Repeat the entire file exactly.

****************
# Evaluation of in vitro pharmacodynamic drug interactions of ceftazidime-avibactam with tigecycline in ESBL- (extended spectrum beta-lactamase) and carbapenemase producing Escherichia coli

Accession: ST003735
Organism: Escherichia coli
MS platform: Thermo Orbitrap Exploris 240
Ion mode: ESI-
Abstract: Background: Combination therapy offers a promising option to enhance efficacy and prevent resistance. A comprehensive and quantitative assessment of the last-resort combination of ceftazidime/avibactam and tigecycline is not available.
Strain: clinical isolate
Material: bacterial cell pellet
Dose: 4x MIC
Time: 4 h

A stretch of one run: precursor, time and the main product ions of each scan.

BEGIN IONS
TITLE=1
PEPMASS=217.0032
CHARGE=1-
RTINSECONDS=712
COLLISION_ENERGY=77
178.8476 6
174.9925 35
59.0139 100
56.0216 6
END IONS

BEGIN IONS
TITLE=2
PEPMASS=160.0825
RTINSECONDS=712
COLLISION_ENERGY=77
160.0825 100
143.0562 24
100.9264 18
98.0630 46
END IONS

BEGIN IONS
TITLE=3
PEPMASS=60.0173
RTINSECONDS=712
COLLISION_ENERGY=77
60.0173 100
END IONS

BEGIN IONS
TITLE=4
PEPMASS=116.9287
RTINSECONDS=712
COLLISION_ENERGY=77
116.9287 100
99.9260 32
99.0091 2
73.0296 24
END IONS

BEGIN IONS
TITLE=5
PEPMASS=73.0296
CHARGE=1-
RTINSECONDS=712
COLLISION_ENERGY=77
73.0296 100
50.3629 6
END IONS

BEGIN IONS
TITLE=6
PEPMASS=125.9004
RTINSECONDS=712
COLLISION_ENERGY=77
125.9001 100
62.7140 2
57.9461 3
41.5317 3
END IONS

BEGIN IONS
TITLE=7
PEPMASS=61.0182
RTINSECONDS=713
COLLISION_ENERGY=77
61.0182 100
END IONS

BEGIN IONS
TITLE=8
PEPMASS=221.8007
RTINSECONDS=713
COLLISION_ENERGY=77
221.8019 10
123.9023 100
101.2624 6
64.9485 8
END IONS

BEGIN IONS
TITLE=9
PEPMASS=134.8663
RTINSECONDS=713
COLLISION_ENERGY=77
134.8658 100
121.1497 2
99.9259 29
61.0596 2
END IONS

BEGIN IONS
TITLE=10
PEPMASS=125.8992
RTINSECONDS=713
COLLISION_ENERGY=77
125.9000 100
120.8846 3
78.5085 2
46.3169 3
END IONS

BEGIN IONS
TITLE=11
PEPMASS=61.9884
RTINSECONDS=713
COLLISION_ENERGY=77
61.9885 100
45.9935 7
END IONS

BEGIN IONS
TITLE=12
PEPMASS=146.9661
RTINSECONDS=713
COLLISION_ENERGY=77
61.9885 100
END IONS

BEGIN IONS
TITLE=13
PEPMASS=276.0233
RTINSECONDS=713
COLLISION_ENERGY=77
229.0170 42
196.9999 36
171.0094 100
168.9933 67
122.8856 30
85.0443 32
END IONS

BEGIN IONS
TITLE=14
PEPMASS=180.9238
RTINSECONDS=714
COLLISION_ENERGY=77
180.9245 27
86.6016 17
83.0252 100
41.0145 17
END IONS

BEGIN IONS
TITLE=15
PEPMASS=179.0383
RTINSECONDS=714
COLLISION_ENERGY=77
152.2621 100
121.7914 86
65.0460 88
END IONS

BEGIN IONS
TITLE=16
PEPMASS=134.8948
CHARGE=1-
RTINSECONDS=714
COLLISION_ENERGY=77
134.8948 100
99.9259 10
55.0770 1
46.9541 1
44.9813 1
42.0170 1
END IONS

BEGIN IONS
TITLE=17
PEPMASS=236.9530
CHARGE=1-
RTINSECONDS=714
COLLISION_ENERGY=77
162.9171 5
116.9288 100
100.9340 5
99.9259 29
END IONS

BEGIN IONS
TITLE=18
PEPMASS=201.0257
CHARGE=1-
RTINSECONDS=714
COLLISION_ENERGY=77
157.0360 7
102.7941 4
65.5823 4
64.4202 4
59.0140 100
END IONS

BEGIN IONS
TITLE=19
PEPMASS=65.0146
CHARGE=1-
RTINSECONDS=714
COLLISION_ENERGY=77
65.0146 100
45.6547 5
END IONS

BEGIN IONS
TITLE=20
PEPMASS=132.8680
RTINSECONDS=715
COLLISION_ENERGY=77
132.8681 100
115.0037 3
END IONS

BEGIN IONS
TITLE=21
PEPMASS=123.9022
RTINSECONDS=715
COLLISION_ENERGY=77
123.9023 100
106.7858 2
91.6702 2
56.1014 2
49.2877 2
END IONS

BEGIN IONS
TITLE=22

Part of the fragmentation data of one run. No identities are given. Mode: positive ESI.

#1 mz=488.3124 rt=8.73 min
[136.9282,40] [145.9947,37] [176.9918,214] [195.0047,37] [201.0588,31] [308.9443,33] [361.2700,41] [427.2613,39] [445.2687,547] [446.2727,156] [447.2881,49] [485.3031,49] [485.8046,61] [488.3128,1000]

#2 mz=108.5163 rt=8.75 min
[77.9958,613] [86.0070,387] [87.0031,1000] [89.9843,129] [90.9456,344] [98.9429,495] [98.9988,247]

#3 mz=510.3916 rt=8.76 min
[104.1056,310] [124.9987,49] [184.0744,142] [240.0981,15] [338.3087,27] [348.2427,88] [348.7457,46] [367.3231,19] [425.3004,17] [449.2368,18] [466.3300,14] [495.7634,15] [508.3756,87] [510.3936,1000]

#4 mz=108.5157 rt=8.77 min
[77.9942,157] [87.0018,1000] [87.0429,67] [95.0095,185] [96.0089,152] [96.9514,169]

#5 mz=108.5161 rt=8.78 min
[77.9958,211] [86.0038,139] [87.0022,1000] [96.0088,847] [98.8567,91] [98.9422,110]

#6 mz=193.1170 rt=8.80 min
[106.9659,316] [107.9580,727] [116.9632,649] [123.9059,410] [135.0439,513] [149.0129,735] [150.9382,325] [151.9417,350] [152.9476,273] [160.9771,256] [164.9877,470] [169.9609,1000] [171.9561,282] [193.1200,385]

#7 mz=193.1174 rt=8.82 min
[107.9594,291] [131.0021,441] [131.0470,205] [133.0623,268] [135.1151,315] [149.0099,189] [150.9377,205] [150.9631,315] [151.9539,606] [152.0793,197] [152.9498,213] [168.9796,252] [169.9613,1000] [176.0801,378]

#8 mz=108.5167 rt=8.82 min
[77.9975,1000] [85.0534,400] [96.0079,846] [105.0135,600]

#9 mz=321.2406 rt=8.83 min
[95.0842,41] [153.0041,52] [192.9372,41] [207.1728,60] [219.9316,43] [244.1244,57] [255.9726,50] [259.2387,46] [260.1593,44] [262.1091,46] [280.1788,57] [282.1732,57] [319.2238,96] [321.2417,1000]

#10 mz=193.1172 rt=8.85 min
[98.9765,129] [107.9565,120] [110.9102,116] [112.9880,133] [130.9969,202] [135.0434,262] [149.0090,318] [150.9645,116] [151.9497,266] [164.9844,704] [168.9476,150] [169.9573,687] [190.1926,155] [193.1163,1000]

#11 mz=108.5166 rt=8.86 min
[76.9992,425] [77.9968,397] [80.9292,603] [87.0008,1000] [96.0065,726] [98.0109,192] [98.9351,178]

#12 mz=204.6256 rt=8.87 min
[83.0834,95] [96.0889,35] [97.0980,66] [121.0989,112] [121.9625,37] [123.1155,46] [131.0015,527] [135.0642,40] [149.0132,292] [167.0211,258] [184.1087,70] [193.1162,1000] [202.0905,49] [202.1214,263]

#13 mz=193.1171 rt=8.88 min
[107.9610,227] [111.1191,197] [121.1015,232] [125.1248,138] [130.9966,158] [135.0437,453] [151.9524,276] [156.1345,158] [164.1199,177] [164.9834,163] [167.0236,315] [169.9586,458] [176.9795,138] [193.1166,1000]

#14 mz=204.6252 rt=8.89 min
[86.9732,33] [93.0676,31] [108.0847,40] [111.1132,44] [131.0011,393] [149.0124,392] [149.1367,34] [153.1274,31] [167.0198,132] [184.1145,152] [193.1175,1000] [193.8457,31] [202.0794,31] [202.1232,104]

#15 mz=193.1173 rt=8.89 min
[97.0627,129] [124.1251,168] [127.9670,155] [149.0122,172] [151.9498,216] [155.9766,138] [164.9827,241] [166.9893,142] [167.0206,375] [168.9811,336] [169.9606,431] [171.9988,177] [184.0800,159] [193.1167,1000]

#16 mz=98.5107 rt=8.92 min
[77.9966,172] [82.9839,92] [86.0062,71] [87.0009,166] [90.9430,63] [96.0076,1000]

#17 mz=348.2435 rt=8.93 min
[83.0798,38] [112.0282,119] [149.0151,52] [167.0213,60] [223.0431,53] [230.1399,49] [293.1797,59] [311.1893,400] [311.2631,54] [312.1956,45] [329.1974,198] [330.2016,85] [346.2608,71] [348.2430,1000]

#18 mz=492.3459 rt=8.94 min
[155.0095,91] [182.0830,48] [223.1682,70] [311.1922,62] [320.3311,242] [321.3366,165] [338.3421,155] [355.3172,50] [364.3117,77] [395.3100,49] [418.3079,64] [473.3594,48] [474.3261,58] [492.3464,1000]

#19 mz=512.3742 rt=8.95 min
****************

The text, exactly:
# Evaluation of in vitro pharmacodynamic drug interactions of ceftazidime-avibactam with tigecycline in ESBL- (extended spectrum beta-lactamase) and carbapenemase producing Escherichia coli

Accession: ST003735
Organism: Escherichia coli
MS platform: Thermo Orbitrap Exploris 240
Ion mode: ESI-
Abstract: Background: Combination therapy offers a promising option to enhance efficacy and prevent resistance. A comprehensive and quantitative assessment of the last-resort combination of ceftazidime/avibactam and tigecycline is not available.
Strain: clinical isolate
Material: bacterial cell pellet
Dose: 4x MIC
Time: 4 h

A stretch of one run: precursor, time and the main product ions of each scan.

BEGIN IONS
TITLE=1
PEPMASS=217.0032
CHARGE=1-
RTINSECONDS=712
COLLISION_ENERGY=77
178.8476 6
174.9925 35
59.0139 100
56.0216 6
END IONS

BEGIN IONS
TITLE=2
PEPMASS=160.0825
RTINSECONDS=712
COLLISION_ENERGY=77
160.0825 100
143.0562 24
100.9264 18
98.0630 46
END IONS

BEGIN IONS
TITLE=3
PEPMASS=60.0173
RTINSECONDS=712
COLLISION_ENERGY=77
60.0173 100
END IONS

BEGIN IONS
TITLE=4
PEPMASS=116.9287
RTINSECONDS=712
COLLISION_ENERGY=77
116.9287 100
99.9260 32
99.0091 2
73.0296 24
END IONS

BEGIN IONS
TITLE=5
PEPMASS=73.0296
CHARGE=1-
RTINSECONDS=712
COLLISION_ENERGY=77
73.0296 100
50.3629 6
END IONS

BEGIN IONS
TITLE=6
PEPMASS=125.9004
RTINSECONDS=712
COLLISION_ENERGY=77
125.9001 100
62.7140 2
57.9461 3
41.5317 3
END IONS

BEGIN IONS
TITLE=7
PEPMASS=61.0182
RTINSECONDS=713
COLLISION_ENERGY=77
61.0182 100
END IONS

BEGIN IONS
TITLE=8
PEPMASS=221.8007
RTINSECONDS=713
COLLISION_ENERGY=77
221.8019 10
123.9023 100
101.2624 6
64.9485 8
END IONS

BEGIN IONS
TITLE=9
PEPMASS=134.8663
RTINSECONDS=713
COLLISION_ENERGY=77
134.8658 100
121.1497 2
99.9259 29
61.0596 2
END IONS

BEGIN IONS
TITLE=10
PEPMASS=125.8992
RTINSECONDS=713
COLLISION_ENERGY=77
125.9000 100
120.8846 3
78.5085 2
46.3169 3
END IONS

BEGIN IONS
TITLE=11
PEPMASS=61.9884
RTINSECONDS=713
COLLISION_ENERGY=77
61.9885 100
45.9935 7
END IONS

BEGIN IONS
TITLE=12
PEPMASS=146.9661
RTINSECONDS=713
COLLISION_ENERGY=77
61.9885 100
END IONS

BEGIN IONS
TITLE=13
PEPMASS=276.0233
RTINSECONDS=713
COLLISION_ENERGY=77
229.0170 42
196.9999 36
171.0094 100
168.9933 67
122.8856 30
85.0443 32
END IONS

BEGIN IONS
TITLE=14
PEPMASS=180.9238
RTINSECONDS=714
COLLISION_ENERGY=77
180.9245 27
86.6016 17
83.0252 100
41.0145 17
END IONS

BEGIN IONS
TITLE=15
PEPMASS=179.0383
RTINSECONDS=714
COLLISION_ENERGY=77
152.2621 100
121.7914 86
65.0460 88
END IONS

BEGIN IONS
TITLE=16
PEPMASS=134.8948
CHARGE=1-
RTINSECONDS=714
COLLISION_ENERGY=77
134.8948 100
99.9259 10
55.0770 1
46.9541 1
44.9813 1
42.0170 1
END IONS

BEGIN IONS
TITLE=17
PEPMASS=236.9530
CHARGE=1-
RTINSECONDS=714
COLLISION_ENERGY=77
162.9171 5
116.9288 100
100.9340 5
99.9259 29
END IONS

BEGIN IONS
TITLE=18
PEPMASS=201.0257
CHARGE=1-
RTINSECONDS=714
COLLISION_ENERGY=77
157.0360 7
102.7941 4
65.5823 4
64.4202 4
59.0140 100
END IONS

BEGIN IONS
TITLE=19
PEPMASS=65.0146
CHARGE=1-
RTINSECONDS=714
COLLISION_ENERGY=77
65.0146 100
45.6547 5
END IONS

BEGIN IONS
TITLE=20
PEPMASS=132.8680
RTINSECONDS=715
COLLISION_ENERGY=77
132.8681 100
115.0037 3
END IONS

BEGIN IONS
TITLE=21
PEPMASS=123.9022
RTINSECONDS=715
COLLISION_ENERGY=77
123.9023 100
106.7858 2
91.6702 2
56.1014 2
49.2877 2
END IONS

BEGIN IONS
TITLE=22

Part of the fragmentation data of one run. No identities are given. Mode: positive ESI.

#1 mz=488.3124 rt=8.73 min
[136.9282,40] [145.9947,37] [176.9918,214] [195.0047,37] [201.0588,31] [308.9443,33] [361.2700,41] [427.2613,39] [445.2687,547] [446.2727,156] [447.2881,49] [485.3031,49] [485.8046,61] [488.3128,1000]

#2 mz=108.5163 rt=8.75 min
[77.9958,613] [86.0070,387] [87.0031,1000] [89.9843,129] [90.9456,344] [98.9429,495] [98.9988,247]

#3 mz=510.3916 rt=8.76 min
[104.1056,310] [124.9987,49] [184.0744,142] [240.0981,15] [338.3087,27] [348.2427,88] [348.7457,46] [367.3231,19] [425.3004,17] [449.2368,18] [466.3300,14] [495.7634,15] [508.3756,87] [510.3936,1000]

#4 mz=108.5157 rt=8.77 min
[77.9942,157] [87.0018,1000] [87.0429,67] [95.0095,185] [96.0089,152] [96.9514,169]

#5 mz=108.5161 rt=8.78 min
[77.9958,211] [86.0038,139] [87.0022,1000] [96.0088,847] [98.8567,91] [98.9422,110]

#6 mz=193.1170 rt=8.80 min
[106.9659,316] [107.9580,727] [116.9632,649] [123.9059,410] [135.0439,513] [149.0129,735] [150.9382,325] [151.9417,350] [152.9476,273] [160.9771,256] [164.9877,470] [169.9609,1000] [171.9561,282] [193.1200,385]

#7 mz=193.1174 rt=8.82 min
[107.9594,291] [131.0021,441] [131.0470,205] [133.0623,268] [135.1151,315] [149.0099,189] [150.9377,205] [150.9631,315] [151.9539,606] [152.0793,197] [152.9498,213] [168.9796,252] [169.9613,1000] [176.0801,378]

#8 mz=108.5167 rt=8.82 min
[77.9975,1000] [85.0534,400] [96.0079,846] [105.0135,600]

#9 mz=321.2406 rt=8.83 min
[95.0842,41] [153.0041,52] [192.9372,41] [207.1728,60] [219.9316,43] [244.1244,57] [255.9726,50] [259.2387,46] [260.1593,44] [262.1091,46] [280.1788,57] [282.1732,57] [319.2238,96] [321.2417,1000]

#10 mz=193.1172 rt=8.85 min
[98.9765,129] [107.9565,120] [110.9102,116] [112.9880,133] [130.9969,202] [135.0434,262] [149.0090,318] [150.9645,116] [151.9497,266] [164.9844,704] [168.9476,150] [169.9573,687] [190.1926,155] [193.1163,1000]

#11 mz=108.5166 rt=8.86 min
[76.9992,425] [77.9968,397] [80.9292,603] [87.0008,1000] [96.0065,726] [98.0109,192] [98.9351,178]

#12 mz=204.6256 rt=8.87 min
[83.0834,95] [96.0889,35] [97.0980,66] [121.0989,112] [121.9625,37] [123.1155,46] [131.0015,527] [135.0642,40] [149.0132,292] [167.0211,258] [184.1087,70] [193.1162,1000] [202.0905,49] [202.1214,263]

#13 mz=193.1171 rt=8.88 min
[107.9610,227] [111.1191,197] [121.1015,232] [125.1248,138] [130.9966,158] [135.0437,453] [151.9524,276] [156.1345,158] [164.1199,177] [164.9834,163] [167.0236,315] [169.9586,458] [176.9795,138] [193.1166,1000]

#14 mz=204.6252 rt=8.89 min
[86.9732,33] [93.0676,31] [108.0847,40] [111.1132,44] [131.0011,393] [149.0124,392] [149.1367,34] [153.1274,31] [167.0198,132] [184.1145,152] [193.1175,1000] [193.8457,31] [202.0794,31] [202.1232,104]

#15 mz=193.1173 rt=8.89 min
[97.0627,129] [124.1251,168] [127.9670,155] [149.0122,172] [151.9498,216] [155.9766,138] [164.9827,241] [166.9893,142] [167.0206,375] [168.9811,336] [169.9606,431] [171.9988,177] [184.0800,159] [193.1167,1000]

#16 mz=98.5107 rt=8.92 min
[77.9966,172] [82.9839,92] [86.0062,71] [87.0009,166] [90.9430,63] [96.0076,1000]

#17 mz=348.2435 rt=8.93 min
[83.0798,38] [112.0282,119] [149.0151,52] [167.0213,60] [223.0431,53] [230.1399,49] [293.1797,59] [311.1893,400] [311.2631,54] [312.1956,45] [329.1974,198] [330.2016,85] [346.2608,71] [348.2430,1000]

#18 mz=492.3459 rt=8.94 min
[155.0095,91] [182.0830,48] [223.1682,70] [311.1922,62] [320.3311,242] [321.3366,165] [338.3421,155] [355.3172,50] [364.3117,77] [395.3100,49] [418.3079,64] [473.3594,48] [474.3261,58] [492.3464,1000]

#19 mz=512.3742 rt=8.95 min